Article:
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LEGO Pledges To Drop Gender Bias & Stereotypes From Its Toys After a Survey

Danish toymaker decided to remove gender stereotypes from its products after a global survey by the company

Published
Gender
3 min read
<div class="paragraphs"><p>LEGO pledged to make playing inclusive for children by ensuring its products are free of gender bias and "harmful stereotypes". Image used for representation.</p></div>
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Toy manufacturing giant LEGO, on Monday, 11 October, pledged to make playing inclusive for children by ensuring its products are free of gender bias and harmful stereotypes. LEGO's bid to make gender-neutral toys comes amidst heightened discourse on how gender stereotyping and prejudices begin early in children, reported The Guardian.

The decision by one of the world's most powerful toys brands came as a response to a global survey commissioned by the company and carried out by Geena Davis Institute in recognition of the United Nations (UN) International Day of the Girl.

It found that at least 71 percent of the boys against 42 percent of the girls said they worry about being teased if they play with a toy typically associated with the other gender. The study also marked the launch of 'Ready for Girls', a new LEGO campaign celebrating girls who are rebuilding the world through creative problem solving.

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Key Findings of the LEGO Survey

The research studied nearly 7,000 parents and children aged 6-14 years in China, Czech Republic, Japan, Poland, Russia, United Kingdom, and United States. It emphasised on the necessity to support the creative empowerment of all children.

One of the key findings of the research was that while girls feel confident in engaging with all types of play and creative activities, they are held back by "society’s ingrained gender stereotypes as they grow older."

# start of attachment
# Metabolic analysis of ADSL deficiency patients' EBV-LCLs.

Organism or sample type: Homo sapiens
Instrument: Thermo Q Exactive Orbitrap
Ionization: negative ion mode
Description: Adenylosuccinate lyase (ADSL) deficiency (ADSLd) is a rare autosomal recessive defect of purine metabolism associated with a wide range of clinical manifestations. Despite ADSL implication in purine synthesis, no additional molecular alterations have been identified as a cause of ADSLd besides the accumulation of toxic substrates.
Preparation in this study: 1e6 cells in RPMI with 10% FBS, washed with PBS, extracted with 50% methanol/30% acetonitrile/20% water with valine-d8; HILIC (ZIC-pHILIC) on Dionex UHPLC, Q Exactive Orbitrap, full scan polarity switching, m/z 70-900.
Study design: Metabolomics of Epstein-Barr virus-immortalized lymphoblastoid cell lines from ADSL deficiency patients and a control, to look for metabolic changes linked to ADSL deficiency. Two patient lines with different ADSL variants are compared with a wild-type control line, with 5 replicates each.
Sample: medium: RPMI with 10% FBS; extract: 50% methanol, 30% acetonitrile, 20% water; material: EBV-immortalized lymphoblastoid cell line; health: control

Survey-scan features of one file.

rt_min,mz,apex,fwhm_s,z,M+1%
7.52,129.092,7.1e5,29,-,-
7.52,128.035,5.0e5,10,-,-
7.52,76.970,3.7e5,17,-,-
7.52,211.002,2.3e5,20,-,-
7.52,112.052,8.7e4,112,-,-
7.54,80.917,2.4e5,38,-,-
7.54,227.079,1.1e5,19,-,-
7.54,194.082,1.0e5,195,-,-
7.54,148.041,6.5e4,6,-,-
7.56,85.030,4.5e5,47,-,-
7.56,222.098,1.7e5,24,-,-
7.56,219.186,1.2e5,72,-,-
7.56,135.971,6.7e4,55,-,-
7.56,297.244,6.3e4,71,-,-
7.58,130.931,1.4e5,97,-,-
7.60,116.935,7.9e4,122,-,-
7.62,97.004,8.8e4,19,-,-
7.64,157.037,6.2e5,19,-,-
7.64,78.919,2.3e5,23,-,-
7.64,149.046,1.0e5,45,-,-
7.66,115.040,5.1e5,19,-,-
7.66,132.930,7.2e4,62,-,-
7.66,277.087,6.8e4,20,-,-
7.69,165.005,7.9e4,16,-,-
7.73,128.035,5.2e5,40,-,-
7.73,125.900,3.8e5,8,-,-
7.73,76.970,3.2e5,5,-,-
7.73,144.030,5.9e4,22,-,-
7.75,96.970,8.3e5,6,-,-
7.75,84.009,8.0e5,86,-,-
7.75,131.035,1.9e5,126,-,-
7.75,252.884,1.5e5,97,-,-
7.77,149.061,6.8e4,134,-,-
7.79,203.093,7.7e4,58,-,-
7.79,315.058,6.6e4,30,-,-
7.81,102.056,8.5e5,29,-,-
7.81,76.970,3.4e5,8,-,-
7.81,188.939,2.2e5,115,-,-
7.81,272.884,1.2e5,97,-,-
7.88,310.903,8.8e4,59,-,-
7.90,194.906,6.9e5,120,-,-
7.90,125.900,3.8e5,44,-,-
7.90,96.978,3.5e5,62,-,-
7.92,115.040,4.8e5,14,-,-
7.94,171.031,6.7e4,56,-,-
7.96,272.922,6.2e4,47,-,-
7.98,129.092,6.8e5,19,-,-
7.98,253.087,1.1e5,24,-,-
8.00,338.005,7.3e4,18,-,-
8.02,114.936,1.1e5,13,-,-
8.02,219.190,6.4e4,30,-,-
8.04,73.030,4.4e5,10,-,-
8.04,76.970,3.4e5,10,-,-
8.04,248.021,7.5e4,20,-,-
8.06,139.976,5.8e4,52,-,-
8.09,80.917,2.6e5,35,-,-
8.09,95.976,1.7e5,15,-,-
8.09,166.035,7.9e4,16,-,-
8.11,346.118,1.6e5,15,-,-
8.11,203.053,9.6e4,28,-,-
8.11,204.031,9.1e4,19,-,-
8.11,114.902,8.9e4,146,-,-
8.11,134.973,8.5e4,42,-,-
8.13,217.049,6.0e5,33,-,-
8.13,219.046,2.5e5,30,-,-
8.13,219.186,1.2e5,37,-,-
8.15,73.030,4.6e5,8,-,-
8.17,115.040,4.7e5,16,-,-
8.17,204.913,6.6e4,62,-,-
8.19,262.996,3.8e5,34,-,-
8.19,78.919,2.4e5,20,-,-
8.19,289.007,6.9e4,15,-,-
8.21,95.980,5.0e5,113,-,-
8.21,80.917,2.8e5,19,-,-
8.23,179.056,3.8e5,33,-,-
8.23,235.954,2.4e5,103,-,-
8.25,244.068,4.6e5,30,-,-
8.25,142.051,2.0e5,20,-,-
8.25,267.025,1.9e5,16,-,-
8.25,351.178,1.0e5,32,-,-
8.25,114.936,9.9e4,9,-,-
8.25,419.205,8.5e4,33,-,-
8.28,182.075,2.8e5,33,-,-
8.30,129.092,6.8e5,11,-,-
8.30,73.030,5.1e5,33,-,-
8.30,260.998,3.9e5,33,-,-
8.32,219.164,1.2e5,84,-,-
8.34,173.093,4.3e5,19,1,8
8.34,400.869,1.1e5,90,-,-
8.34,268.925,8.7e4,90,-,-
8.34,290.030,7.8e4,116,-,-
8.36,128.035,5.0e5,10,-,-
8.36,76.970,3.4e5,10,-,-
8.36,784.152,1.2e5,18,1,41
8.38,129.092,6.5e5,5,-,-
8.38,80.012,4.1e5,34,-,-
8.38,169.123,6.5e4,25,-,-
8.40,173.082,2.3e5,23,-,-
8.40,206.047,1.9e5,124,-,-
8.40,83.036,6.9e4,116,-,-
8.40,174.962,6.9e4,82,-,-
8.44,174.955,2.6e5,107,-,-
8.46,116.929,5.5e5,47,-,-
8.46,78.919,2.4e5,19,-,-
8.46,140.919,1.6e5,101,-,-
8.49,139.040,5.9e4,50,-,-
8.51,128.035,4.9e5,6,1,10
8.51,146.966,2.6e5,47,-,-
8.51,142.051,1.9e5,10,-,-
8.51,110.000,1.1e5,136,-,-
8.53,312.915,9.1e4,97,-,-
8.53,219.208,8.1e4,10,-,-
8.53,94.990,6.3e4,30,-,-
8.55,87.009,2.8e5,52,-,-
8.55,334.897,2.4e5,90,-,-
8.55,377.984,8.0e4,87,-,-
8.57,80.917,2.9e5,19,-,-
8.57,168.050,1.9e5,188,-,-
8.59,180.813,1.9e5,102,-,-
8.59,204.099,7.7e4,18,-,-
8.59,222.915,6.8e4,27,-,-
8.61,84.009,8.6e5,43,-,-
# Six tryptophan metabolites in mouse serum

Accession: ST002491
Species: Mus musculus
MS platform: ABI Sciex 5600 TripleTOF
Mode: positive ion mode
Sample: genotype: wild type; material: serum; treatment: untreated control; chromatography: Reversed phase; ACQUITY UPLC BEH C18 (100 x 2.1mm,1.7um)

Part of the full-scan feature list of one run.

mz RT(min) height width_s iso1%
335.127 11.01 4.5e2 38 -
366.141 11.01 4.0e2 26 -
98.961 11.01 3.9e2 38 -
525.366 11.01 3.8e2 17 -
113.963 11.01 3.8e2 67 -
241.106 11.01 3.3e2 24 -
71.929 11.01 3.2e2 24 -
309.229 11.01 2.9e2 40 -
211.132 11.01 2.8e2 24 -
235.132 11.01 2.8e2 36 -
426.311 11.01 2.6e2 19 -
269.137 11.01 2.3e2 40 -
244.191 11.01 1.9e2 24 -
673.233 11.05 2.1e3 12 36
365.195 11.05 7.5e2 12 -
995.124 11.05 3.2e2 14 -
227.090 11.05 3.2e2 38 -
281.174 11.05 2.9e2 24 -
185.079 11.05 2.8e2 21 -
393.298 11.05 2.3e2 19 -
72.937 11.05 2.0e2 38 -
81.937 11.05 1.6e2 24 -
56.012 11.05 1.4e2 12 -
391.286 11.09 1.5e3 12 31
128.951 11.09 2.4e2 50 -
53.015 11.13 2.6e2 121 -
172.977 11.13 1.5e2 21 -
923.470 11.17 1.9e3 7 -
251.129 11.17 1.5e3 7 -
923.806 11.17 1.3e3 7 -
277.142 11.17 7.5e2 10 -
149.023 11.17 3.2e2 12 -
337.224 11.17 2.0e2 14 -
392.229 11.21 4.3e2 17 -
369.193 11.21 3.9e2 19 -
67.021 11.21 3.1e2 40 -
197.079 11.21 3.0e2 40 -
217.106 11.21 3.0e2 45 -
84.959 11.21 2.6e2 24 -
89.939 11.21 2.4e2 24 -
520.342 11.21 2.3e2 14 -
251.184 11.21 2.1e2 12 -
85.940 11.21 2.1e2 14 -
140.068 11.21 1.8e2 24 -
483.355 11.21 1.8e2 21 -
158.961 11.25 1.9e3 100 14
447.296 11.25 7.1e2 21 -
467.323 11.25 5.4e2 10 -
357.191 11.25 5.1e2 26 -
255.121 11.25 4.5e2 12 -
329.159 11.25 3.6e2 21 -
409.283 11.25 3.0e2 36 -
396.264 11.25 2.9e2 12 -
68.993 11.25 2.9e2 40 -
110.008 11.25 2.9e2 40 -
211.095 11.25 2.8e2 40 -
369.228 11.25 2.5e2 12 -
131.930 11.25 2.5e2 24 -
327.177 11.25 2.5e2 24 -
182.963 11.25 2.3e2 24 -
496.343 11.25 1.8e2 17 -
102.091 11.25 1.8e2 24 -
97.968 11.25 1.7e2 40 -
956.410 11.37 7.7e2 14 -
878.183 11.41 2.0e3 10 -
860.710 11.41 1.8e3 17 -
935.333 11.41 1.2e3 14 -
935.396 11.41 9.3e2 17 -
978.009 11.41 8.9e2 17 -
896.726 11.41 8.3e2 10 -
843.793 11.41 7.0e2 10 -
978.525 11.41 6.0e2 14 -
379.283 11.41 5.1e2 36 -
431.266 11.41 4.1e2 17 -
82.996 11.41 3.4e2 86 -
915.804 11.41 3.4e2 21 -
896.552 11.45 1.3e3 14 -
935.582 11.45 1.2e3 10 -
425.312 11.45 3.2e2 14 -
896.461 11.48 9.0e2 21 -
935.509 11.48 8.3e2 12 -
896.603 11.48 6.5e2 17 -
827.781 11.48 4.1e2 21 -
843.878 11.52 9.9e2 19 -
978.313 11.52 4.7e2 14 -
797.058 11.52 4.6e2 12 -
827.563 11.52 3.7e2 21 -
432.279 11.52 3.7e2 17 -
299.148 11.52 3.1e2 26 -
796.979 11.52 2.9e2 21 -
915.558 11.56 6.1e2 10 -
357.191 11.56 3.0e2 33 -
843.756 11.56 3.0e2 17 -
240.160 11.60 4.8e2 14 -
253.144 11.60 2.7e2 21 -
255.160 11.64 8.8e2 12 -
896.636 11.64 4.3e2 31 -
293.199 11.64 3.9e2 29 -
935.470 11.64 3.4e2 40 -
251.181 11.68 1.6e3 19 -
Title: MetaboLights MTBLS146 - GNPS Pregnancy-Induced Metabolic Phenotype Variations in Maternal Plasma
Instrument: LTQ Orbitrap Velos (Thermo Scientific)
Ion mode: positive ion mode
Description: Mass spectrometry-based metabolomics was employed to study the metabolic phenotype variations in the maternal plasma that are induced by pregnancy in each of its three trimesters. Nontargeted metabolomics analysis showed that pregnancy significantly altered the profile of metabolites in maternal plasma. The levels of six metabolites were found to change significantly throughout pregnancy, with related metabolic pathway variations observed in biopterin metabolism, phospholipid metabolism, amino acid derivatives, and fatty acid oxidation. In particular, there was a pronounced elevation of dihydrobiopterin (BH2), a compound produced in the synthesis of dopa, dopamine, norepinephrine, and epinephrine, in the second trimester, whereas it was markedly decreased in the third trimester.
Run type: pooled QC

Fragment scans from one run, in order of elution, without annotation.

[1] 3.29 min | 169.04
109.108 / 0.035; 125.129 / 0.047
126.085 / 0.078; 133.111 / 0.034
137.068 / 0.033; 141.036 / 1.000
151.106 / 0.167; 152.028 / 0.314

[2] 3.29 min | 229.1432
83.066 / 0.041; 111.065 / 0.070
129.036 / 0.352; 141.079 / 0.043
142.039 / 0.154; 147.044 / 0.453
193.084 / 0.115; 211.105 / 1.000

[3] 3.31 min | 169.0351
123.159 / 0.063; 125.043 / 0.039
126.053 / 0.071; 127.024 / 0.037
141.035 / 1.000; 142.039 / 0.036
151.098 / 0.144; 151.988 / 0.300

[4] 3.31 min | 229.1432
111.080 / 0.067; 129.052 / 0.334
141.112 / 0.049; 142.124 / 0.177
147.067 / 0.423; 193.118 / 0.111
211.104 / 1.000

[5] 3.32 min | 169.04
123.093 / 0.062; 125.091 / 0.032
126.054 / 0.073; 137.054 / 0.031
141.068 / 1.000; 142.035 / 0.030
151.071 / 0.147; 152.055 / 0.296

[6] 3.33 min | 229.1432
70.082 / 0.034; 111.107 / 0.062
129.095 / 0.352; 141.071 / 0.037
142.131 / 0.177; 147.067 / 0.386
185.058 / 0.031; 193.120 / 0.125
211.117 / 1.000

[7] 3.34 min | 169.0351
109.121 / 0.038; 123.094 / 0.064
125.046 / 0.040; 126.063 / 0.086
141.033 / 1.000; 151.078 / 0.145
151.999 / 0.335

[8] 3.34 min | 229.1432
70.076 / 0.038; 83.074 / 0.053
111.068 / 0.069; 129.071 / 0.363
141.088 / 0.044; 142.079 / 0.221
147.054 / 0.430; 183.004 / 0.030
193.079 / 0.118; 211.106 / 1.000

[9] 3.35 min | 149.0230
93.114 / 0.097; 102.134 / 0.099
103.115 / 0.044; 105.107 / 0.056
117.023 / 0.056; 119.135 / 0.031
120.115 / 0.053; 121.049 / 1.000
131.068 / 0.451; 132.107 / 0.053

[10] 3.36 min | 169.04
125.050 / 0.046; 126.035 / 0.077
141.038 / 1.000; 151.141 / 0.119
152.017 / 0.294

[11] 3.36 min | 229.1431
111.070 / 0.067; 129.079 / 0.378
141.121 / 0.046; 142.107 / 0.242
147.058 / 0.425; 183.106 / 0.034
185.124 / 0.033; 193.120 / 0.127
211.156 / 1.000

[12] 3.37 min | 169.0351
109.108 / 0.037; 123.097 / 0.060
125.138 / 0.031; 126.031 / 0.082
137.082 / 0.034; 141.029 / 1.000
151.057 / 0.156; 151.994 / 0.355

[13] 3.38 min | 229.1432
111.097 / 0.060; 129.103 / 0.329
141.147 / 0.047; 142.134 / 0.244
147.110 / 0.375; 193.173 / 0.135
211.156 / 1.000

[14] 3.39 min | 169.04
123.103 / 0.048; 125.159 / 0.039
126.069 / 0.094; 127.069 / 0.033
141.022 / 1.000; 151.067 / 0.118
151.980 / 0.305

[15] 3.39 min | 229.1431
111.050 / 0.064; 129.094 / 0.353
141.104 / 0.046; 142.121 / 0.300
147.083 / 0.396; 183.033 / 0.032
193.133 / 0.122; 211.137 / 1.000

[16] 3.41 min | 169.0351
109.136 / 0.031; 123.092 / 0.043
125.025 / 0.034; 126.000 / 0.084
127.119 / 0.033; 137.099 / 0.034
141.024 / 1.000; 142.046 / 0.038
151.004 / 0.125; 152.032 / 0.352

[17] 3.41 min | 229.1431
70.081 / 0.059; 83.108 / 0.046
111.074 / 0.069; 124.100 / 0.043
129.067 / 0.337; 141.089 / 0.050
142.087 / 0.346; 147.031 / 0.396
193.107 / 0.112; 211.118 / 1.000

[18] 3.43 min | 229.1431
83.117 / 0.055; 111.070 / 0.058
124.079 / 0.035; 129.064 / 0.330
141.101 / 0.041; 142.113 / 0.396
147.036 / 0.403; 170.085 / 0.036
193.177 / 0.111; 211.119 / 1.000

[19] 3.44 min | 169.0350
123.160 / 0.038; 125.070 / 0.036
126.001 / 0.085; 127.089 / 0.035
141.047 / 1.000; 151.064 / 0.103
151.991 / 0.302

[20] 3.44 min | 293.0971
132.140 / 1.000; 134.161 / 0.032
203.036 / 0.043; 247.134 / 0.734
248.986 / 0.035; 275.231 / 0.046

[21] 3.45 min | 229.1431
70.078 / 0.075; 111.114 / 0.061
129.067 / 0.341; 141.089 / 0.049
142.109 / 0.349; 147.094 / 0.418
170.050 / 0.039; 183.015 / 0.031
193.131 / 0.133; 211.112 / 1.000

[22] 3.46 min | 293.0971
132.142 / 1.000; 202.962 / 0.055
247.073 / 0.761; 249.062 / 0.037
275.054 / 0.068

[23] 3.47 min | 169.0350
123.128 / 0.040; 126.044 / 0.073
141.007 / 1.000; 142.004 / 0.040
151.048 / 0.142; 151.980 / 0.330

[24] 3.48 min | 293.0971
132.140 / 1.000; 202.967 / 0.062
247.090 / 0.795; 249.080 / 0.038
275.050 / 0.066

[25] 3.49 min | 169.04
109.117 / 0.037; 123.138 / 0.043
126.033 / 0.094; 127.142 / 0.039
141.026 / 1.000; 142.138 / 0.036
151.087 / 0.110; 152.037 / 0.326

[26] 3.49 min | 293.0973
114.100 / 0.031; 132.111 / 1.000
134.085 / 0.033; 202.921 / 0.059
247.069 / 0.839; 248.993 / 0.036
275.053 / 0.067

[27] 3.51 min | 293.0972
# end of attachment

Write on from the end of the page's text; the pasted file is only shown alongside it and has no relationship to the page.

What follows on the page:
The research revealed that in comparison to 62 percent of girls, 74 percent boys believed that some activities are only meant for girls. Girls emerged as less restrained by and more supportive towards different types of creative play compared to what their parents and society typically encouraged.

According to the research, for most creative professions, parents thought of a man. "They are almost six times as likely to think of scientists and athletes as men than women and over eight times as likely to think of engineers as men than women. The children surveyed in this research share these same impressions except girls are much more likely than boys to consider a wider range of professions to be for both women and men", it further added.

The study indicated that girls are pushed towards more cognitive, artistic and performance-related activities while boys are encouraged to pursue physical and STEM (science, technology, engineering, and mathematics)-like activities.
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The Role of LEGO Play

The LEGO group stated that they will ensure all children, regardless of their gender identity, believe they can build anything they like.

Fifty-nine percent of the parents said they encouraged their sons to build with LEGO bricks compared to 48 percent who said they encouraged their daughters. This imbalance in the perception of LEGO play motivated the brand to make its products gender-neutral.

“The benefits of creative play such as building confidence, creativity and communication skills are felt by all children and yet we still experience age-old stereotypes that label activities as only being suitable for one specific gender. At the LEGO Group we know we have a role to play in putting this right, and this campaign is one of several initiatives we are putting in place to raise awareness of the issue and ensure we make LEGO play as inclusive as possible. All children should be able to reach their true creative potential,” said Julia Goldin, Chief Product and Marketing Officer, LEGO Group.

How Will LEGO Work Towards Reducing Gender Bias?

The LEGO directive now aims at promoting spatial awareness, creative reasoning and problem-solving skills in children, reported The Guardian.

Julia Golden said that LEGO will no longer label any of its products "for girls" or "for boys". The official LEGO website will not offer gender filter in searching for toys.

"We are testing everything on boys and girls, and including more female role models," said Goldin.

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The company also made short films "celebrating inspiring and entrepreneurial girls from the United Arab Emirates, United States and Japan, each of which are already rebuilding the world through creativity."

In its statement, LEGO added, "We know there is work to do which is why from 2021, we will work closely with the Geena Davis Institute on Gender in Media and UNICEF to ensure LEGO products and marketing are accessible to all and free of gender bias and harmful stereotypes."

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